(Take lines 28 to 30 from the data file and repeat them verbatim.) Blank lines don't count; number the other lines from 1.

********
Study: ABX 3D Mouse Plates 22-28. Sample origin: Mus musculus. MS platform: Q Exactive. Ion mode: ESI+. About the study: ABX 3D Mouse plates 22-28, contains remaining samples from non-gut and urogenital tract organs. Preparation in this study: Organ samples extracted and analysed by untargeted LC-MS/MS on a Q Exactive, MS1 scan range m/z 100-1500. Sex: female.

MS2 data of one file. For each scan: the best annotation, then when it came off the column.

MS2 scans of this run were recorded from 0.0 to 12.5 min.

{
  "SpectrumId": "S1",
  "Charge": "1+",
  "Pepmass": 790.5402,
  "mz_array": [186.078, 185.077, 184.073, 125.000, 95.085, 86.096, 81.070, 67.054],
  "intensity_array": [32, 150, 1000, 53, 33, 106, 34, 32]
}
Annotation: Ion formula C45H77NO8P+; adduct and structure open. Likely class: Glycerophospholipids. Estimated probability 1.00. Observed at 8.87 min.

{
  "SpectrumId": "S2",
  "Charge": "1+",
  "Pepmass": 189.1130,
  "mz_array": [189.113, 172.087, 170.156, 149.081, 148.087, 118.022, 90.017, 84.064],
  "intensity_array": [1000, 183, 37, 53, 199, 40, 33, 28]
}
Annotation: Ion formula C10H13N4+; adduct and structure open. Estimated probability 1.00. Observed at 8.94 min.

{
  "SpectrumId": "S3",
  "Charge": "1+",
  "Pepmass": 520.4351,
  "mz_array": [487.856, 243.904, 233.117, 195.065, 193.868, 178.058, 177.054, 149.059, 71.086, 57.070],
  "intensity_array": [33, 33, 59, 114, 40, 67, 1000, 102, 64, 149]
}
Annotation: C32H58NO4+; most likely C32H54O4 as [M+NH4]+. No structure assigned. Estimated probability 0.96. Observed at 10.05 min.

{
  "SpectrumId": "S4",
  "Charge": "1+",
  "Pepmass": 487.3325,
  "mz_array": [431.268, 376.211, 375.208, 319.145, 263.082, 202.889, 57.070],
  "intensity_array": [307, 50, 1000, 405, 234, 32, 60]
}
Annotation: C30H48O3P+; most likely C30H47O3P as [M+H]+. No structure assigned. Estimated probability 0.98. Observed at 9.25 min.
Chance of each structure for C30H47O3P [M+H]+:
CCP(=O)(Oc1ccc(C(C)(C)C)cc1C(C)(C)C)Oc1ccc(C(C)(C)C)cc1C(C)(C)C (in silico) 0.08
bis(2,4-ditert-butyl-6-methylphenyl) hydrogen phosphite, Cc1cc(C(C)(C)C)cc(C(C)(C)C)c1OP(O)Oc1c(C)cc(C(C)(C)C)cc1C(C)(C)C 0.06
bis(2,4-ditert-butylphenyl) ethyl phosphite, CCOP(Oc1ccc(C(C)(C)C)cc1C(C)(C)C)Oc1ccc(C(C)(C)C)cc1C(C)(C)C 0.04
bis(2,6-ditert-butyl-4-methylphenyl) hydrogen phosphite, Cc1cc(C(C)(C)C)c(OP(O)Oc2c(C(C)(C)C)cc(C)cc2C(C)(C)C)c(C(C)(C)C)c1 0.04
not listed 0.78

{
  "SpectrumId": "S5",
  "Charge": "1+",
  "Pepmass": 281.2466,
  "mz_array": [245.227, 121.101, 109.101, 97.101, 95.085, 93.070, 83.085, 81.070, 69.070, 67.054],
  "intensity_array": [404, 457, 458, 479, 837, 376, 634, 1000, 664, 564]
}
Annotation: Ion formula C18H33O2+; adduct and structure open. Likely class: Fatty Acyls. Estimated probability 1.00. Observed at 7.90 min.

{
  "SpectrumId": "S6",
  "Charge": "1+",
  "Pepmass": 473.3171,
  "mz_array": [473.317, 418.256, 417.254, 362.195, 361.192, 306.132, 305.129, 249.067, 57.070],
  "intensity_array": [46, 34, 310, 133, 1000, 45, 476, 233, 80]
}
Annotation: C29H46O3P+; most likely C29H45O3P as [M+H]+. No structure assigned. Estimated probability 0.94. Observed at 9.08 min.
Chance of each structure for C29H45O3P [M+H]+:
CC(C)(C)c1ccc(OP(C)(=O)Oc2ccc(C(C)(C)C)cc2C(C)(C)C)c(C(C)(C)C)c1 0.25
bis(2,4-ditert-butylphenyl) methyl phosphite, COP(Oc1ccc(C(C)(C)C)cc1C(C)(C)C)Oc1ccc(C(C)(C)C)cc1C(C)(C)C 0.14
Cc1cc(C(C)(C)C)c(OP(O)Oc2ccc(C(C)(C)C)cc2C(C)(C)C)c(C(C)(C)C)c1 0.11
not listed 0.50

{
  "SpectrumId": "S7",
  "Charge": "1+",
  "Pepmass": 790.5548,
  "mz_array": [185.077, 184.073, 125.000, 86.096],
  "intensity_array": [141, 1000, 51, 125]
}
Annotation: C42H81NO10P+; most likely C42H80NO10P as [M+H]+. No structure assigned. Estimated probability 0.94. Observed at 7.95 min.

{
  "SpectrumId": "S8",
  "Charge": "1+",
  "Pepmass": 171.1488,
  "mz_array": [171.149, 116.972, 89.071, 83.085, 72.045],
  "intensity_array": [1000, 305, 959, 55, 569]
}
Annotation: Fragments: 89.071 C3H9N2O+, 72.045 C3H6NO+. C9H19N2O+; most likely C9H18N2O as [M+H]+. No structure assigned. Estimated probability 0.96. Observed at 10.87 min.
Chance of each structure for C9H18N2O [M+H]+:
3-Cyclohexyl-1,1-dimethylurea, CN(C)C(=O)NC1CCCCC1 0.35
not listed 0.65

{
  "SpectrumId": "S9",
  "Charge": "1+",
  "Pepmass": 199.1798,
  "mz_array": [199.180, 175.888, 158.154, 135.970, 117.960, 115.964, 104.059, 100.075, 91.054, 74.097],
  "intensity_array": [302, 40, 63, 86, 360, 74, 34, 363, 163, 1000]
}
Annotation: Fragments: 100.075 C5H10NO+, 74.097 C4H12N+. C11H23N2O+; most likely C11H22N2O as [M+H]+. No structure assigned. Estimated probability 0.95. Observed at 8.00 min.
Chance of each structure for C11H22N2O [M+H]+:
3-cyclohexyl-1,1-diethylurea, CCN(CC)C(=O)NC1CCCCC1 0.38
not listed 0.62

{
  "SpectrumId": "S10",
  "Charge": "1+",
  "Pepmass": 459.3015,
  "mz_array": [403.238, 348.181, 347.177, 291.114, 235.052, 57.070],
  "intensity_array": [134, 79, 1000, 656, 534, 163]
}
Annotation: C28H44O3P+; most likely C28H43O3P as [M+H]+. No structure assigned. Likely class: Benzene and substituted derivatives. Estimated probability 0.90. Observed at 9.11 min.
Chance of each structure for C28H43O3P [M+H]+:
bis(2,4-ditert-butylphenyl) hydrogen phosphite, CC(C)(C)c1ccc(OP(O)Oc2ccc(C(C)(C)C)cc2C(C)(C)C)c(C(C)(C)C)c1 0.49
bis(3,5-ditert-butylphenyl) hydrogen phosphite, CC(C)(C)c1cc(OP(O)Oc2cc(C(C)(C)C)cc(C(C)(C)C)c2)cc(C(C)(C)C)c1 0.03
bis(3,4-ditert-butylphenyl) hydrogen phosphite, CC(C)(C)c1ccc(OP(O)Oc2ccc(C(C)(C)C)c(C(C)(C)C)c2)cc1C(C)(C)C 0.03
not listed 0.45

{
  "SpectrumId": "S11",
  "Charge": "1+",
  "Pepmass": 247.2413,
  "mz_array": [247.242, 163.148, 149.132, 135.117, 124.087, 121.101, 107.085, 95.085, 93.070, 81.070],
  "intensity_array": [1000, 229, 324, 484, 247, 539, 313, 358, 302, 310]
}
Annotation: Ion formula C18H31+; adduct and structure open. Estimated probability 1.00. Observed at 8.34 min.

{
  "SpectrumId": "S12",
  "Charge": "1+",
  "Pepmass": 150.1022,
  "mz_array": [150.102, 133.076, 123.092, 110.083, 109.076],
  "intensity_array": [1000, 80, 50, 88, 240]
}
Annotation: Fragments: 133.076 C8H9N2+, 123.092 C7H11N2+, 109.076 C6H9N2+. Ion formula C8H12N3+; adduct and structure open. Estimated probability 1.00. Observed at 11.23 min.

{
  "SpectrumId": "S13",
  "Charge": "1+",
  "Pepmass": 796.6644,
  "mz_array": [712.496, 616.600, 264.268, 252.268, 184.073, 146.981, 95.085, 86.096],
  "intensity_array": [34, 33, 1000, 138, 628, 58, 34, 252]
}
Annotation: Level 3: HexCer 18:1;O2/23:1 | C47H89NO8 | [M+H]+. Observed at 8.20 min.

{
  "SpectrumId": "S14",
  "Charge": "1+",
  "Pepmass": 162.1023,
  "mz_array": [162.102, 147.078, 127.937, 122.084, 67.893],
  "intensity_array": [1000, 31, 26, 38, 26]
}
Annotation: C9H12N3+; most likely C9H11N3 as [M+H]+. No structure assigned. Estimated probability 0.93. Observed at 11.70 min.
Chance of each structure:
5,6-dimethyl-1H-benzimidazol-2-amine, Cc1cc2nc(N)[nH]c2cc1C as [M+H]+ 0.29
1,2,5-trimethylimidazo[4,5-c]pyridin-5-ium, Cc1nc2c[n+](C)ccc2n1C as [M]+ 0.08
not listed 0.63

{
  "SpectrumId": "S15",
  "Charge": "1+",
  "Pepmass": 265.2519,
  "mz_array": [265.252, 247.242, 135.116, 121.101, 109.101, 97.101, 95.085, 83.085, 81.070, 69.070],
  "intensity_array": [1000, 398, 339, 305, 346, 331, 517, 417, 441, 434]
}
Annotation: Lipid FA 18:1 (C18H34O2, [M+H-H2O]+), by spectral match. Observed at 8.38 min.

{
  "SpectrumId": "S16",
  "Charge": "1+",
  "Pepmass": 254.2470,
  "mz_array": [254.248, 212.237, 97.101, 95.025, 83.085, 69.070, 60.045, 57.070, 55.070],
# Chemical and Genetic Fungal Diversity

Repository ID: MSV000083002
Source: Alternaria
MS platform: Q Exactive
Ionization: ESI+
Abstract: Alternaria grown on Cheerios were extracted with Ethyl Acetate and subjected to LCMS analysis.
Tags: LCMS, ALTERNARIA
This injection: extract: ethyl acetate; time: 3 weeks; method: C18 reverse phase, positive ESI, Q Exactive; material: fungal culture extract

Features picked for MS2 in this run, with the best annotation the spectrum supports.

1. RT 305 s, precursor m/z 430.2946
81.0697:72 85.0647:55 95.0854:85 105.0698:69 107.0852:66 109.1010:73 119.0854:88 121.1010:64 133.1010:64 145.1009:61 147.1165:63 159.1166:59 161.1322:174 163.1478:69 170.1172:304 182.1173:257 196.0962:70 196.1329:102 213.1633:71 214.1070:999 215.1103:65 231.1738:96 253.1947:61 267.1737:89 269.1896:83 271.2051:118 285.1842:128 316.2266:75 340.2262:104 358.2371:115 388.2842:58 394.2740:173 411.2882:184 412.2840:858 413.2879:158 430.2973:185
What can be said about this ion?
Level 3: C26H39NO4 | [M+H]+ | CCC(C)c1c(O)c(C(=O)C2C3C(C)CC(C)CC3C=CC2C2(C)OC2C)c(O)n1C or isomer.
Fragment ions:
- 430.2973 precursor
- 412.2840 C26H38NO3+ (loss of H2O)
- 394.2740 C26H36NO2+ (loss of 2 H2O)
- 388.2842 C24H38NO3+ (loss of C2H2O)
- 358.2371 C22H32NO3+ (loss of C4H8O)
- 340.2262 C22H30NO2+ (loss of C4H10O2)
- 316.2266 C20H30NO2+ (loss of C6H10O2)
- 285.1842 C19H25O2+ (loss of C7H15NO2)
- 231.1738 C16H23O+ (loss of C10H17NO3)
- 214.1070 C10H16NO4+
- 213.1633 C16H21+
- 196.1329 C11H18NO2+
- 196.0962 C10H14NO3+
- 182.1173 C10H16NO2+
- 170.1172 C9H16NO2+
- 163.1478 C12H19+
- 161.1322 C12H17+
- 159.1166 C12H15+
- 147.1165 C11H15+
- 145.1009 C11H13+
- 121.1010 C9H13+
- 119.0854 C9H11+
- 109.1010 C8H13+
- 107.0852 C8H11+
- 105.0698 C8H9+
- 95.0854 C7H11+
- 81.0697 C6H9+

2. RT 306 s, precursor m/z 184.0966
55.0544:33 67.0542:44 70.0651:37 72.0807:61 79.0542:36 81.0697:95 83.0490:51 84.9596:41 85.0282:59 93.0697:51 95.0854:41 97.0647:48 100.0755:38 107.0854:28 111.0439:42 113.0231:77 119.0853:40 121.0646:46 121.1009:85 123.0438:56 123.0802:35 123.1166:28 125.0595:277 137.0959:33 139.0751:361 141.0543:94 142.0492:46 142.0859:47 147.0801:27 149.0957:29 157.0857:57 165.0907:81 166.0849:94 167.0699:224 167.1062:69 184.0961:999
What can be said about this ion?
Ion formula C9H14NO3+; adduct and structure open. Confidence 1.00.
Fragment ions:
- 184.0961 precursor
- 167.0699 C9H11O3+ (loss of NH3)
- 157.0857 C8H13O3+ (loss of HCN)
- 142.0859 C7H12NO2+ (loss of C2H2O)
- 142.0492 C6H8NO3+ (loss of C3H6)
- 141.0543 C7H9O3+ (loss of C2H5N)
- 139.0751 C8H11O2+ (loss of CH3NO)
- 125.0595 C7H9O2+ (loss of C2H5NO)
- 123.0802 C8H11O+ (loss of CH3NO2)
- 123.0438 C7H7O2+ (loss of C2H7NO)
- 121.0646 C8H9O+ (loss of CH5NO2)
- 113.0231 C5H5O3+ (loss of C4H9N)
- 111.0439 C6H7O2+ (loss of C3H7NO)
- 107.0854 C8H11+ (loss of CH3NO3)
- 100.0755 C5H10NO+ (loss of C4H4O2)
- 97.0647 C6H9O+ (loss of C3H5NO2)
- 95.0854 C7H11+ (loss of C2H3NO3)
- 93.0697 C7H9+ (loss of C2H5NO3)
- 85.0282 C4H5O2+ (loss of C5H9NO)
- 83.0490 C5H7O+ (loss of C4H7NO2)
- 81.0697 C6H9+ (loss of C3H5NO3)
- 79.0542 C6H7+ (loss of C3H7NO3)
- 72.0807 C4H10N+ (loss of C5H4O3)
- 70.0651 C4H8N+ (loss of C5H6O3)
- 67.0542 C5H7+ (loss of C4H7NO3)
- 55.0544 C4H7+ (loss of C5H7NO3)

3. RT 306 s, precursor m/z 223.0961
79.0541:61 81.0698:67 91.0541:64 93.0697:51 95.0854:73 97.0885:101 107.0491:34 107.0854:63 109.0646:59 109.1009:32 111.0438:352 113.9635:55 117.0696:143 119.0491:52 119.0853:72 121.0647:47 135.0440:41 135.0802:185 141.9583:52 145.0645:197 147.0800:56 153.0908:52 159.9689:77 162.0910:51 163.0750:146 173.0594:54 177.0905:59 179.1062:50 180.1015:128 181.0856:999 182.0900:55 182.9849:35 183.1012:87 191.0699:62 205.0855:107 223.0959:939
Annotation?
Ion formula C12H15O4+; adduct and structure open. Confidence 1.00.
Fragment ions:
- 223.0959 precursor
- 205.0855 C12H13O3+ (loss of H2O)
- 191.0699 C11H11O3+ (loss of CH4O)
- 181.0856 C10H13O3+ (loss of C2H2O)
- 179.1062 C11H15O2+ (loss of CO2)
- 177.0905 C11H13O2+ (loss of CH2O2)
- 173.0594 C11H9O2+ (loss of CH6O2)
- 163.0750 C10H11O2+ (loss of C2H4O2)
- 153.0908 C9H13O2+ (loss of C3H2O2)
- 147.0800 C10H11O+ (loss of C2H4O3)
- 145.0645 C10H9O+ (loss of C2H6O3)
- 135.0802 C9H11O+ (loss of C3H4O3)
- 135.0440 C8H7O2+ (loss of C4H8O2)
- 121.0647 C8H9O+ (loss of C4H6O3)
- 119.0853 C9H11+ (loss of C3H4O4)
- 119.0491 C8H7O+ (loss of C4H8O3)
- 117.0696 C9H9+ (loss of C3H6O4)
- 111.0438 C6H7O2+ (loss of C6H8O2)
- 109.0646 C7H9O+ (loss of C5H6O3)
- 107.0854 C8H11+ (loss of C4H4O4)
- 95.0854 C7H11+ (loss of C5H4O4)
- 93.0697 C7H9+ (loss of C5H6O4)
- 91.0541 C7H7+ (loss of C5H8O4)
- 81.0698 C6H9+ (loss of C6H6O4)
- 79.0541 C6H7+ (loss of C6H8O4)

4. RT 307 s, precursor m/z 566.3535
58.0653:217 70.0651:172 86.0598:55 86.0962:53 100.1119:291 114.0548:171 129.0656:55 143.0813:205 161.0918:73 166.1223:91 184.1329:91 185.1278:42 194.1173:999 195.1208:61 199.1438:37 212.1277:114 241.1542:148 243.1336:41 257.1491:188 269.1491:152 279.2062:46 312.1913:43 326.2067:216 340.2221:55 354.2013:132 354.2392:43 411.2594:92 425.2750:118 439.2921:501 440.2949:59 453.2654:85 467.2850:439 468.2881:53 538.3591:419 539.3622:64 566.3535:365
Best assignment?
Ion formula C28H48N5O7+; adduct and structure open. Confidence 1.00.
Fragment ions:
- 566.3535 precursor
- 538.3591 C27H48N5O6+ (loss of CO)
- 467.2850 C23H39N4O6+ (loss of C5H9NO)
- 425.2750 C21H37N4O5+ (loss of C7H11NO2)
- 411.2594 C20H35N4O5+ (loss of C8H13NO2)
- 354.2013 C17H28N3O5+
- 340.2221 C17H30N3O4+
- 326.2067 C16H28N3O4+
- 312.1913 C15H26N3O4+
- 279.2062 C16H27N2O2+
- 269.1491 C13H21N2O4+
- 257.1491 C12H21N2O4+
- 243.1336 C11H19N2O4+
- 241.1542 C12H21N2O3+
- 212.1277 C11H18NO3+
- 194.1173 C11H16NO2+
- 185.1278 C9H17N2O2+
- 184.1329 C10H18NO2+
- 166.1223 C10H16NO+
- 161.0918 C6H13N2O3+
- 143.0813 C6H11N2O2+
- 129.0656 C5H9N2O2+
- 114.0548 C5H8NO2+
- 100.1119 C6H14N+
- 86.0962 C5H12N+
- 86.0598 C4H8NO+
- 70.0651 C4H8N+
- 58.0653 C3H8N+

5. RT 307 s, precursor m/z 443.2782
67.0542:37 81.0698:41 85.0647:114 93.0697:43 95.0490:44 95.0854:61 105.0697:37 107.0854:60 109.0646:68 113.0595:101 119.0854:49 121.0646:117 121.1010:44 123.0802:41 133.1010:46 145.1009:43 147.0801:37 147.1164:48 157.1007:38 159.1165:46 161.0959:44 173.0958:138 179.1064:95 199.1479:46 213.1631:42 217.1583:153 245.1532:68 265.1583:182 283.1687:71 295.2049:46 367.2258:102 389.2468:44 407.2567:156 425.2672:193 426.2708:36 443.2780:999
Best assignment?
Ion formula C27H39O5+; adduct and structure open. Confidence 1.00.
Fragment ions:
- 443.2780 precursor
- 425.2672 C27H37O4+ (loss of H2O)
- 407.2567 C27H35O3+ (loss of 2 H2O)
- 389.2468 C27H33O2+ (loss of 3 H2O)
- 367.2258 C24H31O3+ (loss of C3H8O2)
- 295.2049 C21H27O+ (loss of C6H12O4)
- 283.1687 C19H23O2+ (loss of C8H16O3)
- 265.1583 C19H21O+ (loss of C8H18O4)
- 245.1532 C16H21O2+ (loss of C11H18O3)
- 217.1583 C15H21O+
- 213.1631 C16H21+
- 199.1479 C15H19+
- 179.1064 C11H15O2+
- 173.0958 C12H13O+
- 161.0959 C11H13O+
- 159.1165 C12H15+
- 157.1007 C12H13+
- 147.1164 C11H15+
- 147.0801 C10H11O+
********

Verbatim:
{
  "SpectrumId": "S4",
  "Charge": "1+",